Sen. Kay Hagan, D-N.C., drew her first Republican challenger on Saturday when physician Greg Brannon entered what is expected to be a crowded GOP primary field.
Brannon likely will face an uphill challenge, as he'll have to compete for fundraising with more established potential GOP candidates. From the ranks of the state legislature, House Speaker Thom Tillis and state Senate President Pro Tem Phil Berger have been mentioned as potential challengers. And GOP strategists pointed to Republican Reps. Renee Ellmers, Patrick McHenry and Virginia Foxx as ones to watch. Some strategists suggested that choosing a female nominee, like Ellmers or Foxx, could help chip away at Hagan’s gender advantage; she won 55 percent of the female vote in 2008, according to CNN exit polls.
“Virginia Foxx is somebody that you cannot outwork,” North Carolina political analyst John Davis said. He added that “all of them have unique strengths.”
Foxx has almost $1.5 million cash on hand, compared to McHenry’s $177,894 and Ellmers’ $175, 668, as of Sept. 30 – the last available filing. Republican consultant Carter Wrenn said none of the potential candidates have a lot of statewide name recognition, but he suggested that each candidate is an able fundraiser.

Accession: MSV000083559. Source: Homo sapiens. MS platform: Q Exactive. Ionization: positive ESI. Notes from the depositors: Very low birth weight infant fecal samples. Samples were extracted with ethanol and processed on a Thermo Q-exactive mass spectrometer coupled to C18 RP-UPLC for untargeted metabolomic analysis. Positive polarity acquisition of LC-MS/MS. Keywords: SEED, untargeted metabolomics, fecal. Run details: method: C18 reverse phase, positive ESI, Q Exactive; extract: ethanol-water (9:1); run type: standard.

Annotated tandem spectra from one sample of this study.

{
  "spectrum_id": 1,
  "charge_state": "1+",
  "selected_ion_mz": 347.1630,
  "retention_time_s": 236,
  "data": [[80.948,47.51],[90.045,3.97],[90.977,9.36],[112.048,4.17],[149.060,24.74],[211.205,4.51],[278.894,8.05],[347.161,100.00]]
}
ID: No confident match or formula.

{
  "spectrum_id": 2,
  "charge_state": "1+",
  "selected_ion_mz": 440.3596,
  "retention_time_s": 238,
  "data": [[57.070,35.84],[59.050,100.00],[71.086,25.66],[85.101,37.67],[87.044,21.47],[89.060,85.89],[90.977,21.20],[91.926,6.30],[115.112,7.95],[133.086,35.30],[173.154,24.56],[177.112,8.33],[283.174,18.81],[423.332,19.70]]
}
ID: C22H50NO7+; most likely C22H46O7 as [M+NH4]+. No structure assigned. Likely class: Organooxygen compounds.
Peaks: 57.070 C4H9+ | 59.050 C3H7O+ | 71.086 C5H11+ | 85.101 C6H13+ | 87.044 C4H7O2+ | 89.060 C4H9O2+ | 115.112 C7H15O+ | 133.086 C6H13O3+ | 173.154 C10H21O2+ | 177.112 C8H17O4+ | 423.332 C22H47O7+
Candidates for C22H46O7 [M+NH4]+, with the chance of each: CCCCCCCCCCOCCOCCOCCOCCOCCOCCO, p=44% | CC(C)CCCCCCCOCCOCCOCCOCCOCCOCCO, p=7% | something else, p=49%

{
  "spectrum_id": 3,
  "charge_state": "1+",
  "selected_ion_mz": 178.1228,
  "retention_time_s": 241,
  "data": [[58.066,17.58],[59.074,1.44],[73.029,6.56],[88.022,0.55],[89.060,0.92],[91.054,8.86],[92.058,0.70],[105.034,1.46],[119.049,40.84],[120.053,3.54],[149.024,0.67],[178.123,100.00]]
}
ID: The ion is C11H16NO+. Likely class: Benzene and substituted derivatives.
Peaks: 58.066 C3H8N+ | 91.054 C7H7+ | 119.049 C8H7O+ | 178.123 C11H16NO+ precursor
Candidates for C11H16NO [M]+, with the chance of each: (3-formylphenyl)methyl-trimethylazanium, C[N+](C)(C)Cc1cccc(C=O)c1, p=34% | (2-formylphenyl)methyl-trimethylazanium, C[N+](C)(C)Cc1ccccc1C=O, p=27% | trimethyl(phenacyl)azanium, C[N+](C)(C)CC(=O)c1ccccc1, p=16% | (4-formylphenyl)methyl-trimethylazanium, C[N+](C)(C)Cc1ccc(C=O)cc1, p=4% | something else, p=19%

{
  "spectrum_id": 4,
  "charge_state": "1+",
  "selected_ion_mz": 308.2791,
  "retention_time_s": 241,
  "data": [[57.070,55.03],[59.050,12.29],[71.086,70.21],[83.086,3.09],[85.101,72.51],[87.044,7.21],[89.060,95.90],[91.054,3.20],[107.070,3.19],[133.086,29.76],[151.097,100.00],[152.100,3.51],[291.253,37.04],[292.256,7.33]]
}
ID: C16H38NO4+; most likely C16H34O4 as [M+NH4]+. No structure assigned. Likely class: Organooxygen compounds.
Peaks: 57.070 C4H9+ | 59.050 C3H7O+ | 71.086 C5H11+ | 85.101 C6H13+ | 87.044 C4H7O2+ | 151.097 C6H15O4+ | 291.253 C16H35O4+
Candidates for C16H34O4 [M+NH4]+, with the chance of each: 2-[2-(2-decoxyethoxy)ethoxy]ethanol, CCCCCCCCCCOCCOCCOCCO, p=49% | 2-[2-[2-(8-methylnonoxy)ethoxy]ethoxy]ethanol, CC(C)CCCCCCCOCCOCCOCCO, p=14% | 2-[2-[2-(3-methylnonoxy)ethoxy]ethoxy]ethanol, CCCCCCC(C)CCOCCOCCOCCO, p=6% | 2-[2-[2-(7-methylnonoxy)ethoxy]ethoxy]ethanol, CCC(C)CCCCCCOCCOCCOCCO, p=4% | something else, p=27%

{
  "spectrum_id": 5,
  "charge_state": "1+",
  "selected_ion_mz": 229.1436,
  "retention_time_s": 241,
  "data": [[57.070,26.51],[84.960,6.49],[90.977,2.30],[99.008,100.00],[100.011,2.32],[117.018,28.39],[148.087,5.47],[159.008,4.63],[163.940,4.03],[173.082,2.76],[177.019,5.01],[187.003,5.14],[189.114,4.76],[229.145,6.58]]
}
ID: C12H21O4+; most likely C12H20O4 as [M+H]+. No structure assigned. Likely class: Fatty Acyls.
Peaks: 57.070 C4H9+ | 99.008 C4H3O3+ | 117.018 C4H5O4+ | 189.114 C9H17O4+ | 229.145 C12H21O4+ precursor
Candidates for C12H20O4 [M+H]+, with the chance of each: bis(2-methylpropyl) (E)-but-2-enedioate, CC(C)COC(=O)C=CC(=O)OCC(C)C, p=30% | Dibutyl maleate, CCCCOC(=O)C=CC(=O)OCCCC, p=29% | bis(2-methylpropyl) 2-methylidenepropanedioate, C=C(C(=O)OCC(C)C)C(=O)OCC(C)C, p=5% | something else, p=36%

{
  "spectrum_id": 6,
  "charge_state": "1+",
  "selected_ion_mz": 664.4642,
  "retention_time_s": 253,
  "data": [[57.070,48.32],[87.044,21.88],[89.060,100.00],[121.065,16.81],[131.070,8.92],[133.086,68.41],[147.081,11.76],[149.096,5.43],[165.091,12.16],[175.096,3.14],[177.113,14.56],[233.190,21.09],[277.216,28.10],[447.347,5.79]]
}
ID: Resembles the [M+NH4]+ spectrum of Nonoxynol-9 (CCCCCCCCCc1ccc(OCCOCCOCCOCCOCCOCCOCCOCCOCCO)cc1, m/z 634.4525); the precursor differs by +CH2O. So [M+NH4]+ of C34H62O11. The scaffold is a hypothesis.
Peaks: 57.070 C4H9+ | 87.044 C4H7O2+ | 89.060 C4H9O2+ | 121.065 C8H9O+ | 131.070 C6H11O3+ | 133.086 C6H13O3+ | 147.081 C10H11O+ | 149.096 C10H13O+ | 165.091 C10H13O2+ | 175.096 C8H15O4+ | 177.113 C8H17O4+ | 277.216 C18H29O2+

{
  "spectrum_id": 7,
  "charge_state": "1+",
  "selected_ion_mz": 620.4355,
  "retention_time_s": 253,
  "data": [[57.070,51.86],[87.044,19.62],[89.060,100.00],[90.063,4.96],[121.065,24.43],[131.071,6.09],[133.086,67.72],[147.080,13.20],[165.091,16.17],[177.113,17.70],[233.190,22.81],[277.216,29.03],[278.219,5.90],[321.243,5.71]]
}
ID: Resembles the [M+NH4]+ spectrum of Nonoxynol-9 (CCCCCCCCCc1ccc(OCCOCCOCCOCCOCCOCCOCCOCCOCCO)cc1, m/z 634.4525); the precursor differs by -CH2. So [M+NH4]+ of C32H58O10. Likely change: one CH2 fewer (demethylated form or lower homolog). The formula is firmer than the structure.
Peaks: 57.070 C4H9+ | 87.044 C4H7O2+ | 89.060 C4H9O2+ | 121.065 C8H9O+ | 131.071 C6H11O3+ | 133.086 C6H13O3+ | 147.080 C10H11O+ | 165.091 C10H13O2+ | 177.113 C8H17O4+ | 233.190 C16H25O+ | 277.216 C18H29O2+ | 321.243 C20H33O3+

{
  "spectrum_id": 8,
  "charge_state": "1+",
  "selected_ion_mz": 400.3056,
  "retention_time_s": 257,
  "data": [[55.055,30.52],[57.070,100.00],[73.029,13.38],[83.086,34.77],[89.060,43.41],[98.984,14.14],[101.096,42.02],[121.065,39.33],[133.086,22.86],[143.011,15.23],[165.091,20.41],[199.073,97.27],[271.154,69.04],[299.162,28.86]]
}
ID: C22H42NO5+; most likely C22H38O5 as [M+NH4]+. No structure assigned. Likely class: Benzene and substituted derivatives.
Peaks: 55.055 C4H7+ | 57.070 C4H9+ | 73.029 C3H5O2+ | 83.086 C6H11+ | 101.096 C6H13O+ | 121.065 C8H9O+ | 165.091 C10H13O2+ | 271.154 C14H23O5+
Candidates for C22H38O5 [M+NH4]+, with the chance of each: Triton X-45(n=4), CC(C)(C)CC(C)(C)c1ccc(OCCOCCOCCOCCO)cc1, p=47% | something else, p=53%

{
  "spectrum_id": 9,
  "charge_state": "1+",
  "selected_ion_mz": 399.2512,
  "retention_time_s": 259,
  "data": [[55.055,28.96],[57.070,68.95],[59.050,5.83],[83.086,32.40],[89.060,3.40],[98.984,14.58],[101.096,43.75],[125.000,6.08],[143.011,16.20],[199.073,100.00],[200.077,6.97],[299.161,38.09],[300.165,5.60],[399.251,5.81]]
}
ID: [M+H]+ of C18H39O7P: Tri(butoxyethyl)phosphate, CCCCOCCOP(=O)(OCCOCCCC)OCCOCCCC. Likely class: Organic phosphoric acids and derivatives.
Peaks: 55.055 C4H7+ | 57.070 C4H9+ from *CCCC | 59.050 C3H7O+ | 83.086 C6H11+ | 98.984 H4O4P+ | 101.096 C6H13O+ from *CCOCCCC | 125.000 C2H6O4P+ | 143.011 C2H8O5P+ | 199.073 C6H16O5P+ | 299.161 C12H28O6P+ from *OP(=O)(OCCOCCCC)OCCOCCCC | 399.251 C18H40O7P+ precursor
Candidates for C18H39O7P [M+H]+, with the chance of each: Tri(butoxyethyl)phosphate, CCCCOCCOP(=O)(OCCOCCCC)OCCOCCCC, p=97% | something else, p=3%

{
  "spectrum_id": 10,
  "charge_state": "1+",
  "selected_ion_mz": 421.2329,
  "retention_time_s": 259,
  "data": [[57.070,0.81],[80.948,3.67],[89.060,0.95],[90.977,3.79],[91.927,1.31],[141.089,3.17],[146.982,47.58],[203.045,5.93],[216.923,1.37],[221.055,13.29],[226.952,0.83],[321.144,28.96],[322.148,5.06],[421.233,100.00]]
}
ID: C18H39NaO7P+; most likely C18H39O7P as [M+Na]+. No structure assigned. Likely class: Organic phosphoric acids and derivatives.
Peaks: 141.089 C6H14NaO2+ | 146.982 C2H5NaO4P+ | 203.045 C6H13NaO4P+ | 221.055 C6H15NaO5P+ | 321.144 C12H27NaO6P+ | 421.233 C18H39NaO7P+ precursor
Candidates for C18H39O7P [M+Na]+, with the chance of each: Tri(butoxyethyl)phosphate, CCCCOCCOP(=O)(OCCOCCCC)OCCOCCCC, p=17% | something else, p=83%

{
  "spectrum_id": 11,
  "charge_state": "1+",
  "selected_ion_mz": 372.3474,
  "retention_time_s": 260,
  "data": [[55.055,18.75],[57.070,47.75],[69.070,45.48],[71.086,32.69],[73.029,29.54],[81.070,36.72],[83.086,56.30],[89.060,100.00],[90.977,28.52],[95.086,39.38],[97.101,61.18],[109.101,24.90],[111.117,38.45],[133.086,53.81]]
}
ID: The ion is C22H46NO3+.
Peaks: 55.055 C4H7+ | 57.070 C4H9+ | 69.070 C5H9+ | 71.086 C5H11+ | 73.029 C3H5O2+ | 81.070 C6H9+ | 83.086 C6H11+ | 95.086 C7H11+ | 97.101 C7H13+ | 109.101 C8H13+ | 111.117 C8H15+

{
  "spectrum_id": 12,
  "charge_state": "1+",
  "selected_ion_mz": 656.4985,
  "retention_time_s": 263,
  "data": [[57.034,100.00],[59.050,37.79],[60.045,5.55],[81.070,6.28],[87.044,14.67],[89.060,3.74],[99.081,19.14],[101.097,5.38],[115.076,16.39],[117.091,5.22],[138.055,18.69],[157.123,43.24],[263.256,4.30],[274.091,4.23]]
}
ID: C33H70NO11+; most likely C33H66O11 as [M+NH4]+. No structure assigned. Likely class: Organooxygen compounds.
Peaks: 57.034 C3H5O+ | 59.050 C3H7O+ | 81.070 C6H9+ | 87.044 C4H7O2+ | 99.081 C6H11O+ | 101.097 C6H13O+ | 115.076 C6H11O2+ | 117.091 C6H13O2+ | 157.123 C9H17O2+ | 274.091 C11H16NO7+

Republicans won big victories in the Tar Heel State in November, with Mitt Romney carrying the state and Pat McCrory winning the race for governor – the first time a Republican has been elected to that office in almost 20 years. But don’t expect McCrory's win to drive Republicans to rally around one candidate during the primary. Unlike last year’s gubernatorial election, when Republicans united behind McCrory, the contest to take on Hagan could include several credible candidates. Davis said that the primary fight “could really divide the party.”
While many expect Hagan to face a tough reelection bid, some experts said she has positioned herself well for the election. “If anybody can pull off a win in the state in the face of this Republican primary it’s Kay Hagan,” Davis said.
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